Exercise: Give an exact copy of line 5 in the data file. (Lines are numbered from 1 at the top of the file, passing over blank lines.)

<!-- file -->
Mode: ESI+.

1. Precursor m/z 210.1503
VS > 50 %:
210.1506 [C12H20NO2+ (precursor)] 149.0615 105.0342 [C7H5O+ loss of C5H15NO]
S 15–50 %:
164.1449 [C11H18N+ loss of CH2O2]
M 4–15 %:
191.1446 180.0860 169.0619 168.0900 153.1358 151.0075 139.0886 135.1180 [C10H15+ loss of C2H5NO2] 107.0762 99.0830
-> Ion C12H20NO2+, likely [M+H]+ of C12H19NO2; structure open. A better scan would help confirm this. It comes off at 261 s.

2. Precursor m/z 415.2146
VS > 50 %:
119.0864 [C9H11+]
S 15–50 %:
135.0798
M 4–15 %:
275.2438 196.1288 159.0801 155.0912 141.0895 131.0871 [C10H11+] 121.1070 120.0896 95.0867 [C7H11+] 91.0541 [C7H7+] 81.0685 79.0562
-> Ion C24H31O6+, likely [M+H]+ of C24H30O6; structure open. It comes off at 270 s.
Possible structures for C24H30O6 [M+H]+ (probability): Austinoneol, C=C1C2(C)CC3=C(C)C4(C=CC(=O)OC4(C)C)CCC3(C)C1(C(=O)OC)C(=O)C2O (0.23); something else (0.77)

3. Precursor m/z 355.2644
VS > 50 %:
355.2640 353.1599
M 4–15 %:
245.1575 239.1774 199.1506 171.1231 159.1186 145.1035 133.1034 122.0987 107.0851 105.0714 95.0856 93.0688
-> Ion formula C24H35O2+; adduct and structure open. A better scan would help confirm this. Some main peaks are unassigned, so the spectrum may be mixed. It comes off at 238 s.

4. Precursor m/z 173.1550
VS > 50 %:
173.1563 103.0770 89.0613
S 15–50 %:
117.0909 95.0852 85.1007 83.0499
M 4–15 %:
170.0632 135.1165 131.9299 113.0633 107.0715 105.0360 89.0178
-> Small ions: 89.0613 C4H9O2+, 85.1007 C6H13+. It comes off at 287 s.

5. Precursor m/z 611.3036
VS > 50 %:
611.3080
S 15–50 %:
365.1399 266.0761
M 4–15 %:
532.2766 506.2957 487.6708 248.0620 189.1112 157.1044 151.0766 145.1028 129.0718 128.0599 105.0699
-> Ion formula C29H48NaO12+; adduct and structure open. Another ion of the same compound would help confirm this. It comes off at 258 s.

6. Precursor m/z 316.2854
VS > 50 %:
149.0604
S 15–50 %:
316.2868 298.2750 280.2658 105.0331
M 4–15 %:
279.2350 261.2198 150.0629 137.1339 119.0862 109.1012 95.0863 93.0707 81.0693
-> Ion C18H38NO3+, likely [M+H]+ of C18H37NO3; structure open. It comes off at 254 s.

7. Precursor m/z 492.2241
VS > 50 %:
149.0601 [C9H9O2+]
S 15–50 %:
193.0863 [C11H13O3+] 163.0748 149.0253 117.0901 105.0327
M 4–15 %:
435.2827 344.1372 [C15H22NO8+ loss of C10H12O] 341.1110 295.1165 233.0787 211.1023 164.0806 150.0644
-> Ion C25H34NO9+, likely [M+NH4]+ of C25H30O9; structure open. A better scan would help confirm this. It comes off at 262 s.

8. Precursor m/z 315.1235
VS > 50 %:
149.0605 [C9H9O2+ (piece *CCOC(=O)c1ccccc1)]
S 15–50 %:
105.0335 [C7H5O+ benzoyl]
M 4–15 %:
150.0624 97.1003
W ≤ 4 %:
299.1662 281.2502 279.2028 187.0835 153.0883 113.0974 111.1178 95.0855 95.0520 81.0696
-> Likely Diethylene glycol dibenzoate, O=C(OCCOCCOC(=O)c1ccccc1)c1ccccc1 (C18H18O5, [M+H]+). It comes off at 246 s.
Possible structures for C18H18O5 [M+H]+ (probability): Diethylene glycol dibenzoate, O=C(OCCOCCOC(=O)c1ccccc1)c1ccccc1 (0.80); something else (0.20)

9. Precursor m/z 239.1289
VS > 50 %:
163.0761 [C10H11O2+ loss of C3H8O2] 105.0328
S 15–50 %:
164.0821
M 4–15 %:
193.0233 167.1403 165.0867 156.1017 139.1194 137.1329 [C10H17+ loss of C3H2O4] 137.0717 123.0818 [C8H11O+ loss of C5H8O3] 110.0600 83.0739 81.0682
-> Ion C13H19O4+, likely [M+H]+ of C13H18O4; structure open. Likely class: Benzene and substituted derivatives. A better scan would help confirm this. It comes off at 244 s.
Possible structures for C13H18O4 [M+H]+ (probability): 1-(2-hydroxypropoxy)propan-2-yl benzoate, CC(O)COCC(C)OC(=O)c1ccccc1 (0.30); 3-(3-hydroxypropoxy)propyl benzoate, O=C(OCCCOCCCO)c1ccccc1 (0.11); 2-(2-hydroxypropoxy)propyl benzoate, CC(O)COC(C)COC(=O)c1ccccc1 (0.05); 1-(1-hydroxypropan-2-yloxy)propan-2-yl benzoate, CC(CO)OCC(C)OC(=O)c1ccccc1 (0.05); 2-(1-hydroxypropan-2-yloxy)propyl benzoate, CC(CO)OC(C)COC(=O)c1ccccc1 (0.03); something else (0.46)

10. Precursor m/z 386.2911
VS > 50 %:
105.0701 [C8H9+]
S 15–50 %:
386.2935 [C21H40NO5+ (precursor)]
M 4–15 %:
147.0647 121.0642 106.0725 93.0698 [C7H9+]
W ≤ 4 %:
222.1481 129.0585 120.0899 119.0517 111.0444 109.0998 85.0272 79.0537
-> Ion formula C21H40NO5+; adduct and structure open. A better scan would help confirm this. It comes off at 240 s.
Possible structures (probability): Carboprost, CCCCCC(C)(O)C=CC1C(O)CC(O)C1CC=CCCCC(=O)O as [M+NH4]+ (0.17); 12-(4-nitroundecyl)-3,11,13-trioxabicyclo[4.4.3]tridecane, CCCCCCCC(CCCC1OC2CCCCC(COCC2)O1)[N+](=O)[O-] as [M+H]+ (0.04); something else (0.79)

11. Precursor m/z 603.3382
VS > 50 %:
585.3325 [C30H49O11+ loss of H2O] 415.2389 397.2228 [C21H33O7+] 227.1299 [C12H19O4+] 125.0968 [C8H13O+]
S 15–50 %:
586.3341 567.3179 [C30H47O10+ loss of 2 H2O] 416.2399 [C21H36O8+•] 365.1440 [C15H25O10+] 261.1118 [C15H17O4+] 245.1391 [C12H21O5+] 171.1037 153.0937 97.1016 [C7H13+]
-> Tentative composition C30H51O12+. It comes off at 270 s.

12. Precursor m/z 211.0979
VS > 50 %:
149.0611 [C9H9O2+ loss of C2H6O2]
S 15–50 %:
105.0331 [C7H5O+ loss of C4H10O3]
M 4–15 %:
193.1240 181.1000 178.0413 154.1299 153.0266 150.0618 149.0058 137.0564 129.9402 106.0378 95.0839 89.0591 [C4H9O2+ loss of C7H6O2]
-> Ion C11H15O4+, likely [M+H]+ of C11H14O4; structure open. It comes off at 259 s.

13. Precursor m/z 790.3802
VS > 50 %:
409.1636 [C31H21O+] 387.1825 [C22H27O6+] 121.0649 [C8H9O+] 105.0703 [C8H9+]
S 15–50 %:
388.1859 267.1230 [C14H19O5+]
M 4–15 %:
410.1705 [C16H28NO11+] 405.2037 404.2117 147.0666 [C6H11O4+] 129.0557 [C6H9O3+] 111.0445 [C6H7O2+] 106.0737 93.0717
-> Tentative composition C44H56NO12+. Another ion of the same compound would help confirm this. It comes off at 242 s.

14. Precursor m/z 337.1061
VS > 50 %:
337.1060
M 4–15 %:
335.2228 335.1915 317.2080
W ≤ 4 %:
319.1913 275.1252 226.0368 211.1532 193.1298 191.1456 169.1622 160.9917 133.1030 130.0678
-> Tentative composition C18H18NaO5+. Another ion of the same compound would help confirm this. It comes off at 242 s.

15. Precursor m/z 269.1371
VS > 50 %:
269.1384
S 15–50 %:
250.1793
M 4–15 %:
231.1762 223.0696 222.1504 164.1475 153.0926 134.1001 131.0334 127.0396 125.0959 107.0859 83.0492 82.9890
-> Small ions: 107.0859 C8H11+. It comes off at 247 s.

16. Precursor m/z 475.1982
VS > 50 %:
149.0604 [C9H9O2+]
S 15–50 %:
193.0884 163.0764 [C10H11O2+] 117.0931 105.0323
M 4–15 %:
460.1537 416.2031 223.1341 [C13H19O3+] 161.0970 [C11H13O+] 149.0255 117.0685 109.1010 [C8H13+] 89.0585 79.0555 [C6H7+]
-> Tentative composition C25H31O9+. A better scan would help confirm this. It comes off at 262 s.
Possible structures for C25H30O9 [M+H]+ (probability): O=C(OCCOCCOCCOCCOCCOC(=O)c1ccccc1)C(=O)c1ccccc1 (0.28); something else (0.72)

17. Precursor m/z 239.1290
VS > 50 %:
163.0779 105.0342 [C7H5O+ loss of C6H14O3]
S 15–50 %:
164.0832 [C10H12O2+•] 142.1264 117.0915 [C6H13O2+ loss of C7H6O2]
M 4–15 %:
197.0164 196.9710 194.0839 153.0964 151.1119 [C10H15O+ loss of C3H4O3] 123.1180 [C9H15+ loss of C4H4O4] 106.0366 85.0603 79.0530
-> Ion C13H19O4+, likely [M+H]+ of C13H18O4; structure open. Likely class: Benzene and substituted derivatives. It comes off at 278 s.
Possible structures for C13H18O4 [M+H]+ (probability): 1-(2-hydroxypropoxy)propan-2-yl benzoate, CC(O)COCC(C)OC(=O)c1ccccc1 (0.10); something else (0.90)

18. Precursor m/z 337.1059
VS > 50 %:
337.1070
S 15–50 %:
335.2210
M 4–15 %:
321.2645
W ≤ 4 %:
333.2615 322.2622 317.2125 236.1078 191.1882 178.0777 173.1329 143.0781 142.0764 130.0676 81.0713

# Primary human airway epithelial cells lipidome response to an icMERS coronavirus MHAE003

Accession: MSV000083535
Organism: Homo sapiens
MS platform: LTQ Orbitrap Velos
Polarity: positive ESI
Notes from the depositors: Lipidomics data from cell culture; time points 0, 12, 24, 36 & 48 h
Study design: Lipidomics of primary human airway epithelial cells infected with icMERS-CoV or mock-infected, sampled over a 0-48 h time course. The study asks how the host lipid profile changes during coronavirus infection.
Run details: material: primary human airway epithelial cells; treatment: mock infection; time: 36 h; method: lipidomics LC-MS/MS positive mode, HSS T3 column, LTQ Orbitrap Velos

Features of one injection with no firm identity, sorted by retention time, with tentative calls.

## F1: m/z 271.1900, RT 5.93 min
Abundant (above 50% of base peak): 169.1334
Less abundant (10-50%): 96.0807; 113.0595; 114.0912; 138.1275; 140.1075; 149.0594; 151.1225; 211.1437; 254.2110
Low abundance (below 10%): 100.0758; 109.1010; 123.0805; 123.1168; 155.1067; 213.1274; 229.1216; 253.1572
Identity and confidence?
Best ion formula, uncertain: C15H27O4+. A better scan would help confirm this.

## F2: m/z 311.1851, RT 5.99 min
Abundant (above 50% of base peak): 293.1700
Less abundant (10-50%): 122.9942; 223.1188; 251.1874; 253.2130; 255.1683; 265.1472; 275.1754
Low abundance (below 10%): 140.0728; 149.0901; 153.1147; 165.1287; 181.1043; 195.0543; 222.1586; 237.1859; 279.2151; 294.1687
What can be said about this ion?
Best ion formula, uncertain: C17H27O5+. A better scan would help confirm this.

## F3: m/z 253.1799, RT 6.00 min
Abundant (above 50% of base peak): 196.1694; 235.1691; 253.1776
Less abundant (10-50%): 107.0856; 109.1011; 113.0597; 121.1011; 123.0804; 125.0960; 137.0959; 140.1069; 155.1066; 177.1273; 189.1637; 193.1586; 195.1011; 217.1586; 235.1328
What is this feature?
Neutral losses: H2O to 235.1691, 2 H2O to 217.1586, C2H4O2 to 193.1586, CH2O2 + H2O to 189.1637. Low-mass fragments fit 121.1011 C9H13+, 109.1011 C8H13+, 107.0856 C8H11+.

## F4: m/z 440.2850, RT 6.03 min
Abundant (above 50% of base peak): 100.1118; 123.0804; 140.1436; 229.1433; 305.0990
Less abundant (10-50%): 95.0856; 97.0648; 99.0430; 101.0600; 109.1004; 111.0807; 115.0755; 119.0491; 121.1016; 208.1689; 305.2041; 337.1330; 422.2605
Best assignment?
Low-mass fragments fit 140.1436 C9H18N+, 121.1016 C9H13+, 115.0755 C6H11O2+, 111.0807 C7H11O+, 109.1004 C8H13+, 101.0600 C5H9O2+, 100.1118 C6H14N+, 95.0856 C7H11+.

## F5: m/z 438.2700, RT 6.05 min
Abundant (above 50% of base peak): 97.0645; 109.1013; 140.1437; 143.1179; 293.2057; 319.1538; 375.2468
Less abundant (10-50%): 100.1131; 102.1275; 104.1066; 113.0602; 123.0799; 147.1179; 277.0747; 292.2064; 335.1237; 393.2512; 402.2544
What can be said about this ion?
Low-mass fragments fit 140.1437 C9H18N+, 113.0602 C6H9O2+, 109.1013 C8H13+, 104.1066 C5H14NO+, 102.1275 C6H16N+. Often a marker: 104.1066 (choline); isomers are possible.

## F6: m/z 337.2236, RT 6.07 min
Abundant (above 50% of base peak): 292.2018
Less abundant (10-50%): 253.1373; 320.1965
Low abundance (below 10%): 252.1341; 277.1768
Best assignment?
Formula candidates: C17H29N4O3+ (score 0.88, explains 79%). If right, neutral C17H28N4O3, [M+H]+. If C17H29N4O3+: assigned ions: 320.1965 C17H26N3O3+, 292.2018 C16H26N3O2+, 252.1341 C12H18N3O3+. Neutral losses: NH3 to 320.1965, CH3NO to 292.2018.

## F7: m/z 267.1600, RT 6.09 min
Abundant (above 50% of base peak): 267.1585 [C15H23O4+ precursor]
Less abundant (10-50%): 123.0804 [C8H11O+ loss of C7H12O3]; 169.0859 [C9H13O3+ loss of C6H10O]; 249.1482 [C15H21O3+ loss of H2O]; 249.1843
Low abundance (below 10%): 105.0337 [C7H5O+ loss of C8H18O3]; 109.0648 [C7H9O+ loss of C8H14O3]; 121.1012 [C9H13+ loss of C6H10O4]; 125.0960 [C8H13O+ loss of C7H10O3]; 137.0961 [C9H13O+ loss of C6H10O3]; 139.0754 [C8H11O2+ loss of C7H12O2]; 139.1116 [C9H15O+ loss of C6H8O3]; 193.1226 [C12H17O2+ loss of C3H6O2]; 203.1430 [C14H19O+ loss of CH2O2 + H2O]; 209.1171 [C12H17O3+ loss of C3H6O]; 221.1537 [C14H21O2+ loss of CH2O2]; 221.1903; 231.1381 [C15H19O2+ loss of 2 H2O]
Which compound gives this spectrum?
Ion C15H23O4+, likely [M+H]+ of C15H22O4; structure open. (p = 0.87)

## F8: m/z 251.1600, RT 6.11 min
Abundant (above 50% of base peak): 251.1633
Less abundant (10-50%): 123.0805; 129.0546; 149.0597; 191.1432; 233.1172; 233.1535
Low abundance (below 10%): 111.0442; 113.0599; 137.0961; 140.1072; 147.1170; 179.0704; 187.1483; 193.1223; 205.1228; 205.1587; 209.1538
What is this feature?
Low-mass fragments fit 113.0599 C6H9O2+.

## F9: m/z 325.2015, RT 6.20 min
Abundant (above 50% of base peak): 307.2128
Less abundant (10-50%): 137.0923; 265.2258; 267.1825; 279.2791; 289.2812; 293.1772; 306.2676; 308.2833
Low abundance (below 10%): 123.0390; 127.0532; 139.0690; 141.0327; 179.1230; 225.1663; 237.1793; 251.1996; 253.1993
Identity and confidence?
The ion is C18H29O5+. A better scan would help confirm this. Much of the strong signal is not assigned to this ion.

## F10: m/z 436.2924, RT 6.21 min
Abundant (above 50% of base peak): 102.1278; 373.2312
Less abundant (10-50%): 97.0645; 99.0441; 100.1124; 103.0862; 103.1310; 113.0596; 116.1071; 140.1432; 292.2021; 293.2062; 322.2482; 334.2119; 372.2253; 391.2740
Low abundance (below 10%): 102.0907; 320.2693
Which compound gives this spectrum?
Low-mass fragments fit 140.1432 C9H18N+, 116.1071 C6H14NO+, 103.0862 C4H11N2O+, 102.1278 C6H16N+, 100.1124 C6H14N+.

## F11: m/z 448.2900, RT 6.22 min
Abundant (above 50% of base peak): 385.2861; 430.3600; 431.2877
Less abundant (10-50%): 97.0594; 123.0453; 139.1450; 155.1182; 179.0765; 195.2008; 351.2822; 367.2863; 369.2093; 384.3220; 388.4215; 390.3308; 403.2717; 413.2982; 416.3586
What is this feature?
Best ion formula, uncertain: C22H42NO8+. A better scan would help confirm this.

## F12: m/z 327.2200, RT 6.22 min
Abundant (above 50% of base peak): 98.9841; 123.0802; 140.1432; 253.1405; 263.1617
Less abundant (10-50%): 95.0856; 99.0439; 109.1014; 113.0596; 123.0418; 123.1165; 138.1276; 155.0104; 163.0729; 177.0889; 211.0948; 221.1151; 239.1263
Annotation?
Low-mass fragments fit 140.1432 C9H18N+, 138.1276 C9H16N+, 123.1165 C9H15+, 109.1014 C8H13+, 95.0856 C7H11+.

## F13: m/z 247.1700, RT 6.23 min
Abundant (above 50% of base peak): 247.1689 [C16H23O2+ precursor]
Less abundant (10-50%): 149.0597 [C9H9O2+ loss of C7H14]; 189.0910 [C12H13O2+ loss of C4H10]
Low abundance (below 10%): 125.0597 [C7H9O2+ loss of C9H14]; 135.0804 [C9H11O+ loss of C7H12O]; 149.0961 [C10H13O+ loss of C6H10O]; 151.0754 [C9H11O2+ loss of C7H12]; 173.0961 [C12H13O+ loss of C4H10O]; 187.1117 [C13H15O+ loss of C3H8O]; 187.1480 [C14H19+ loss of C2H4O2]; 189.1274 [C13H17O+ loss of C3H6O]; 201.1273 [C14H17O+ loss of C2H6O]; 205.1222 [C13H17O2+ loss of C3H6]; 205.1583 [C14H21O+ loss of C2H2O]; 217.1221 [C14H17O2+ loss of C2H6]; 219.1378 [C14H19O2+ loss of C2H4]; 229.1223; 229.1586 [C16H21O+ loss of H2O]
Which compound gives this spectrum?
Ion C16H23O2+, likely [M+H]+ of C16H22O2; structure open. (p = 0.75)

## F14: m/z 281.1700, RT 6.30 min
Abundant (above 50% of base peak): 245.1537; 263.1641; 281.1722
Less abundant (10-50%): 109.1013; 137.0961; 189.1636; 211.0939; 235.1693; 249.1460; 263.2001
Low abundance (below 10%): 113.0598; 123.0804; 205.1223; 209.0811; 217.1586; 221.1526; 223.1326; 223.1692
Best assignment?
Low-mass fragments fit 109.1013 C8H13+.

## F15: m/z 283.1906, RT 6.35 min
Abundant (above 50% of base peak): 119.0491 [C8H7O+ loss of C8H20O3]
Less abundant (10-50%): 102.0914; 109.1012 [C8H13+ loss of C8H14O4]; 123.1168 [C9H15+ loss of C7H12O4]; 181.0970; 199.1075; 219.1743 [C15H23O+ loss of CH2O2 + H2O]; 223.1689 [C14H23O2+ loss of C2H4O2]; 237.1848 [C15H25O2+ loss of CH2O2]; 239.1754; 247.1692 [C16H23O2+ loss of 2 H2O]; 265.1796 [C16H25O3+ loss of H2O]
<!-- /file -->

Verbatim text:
S 15–50 %: